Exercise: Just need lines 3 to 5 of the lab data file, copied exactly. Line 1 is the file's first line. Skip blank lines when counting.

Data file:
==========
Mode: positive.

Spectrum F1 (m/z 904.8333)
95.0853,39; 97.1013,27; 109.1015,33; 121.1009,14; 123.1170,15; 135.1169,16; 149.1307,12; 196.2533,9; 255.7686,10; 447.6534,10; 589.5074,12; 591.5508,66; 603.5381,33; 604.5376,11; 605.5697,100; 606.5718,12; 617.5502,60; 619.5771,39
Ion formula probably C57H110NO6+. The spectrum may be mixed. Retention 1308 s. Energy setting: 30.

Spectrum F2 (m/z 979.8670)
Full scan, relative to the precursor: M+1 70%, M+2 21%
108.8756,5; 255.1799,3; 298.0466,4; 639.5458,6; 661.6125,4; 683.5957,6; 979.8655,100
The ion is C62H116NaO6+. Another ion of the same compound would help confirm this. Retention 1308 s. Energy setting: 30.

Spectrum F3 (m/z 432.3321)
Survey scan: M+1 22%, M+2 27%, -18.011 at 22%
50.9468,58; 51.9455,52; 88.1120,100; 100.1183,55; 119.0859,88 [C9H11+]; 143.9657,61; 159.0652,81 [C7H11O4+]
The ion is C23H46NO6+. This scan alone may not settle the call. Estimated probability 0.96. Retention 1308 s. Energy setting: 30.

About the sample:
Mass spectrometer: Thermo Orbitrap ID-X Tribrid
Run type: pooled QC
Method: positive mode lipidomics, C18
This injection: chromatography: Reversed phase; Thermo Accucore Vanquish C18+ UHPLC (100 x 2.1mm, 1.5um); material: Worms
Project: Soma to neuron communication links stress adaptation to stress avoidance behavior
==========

95.0853,39; 97.1013,27; 109.1015,33; 121.1009,14; 123.1170,15; 135.1169,16; 149.1307,12; 196.2533,9; 255.7686,10; 447.6534,10; 589.5074,12; 591.5508,66; 603.5381,33; 604.5376,11; 605.5697,100; 606.5718,12; 617.5502,60; 619.5771,39
Ion formula probably C57H110NO6+. The spectrum may be mixed. Retention 1308 s. Energy setting: 30.

Spectrum F2 (m/z 979.8670)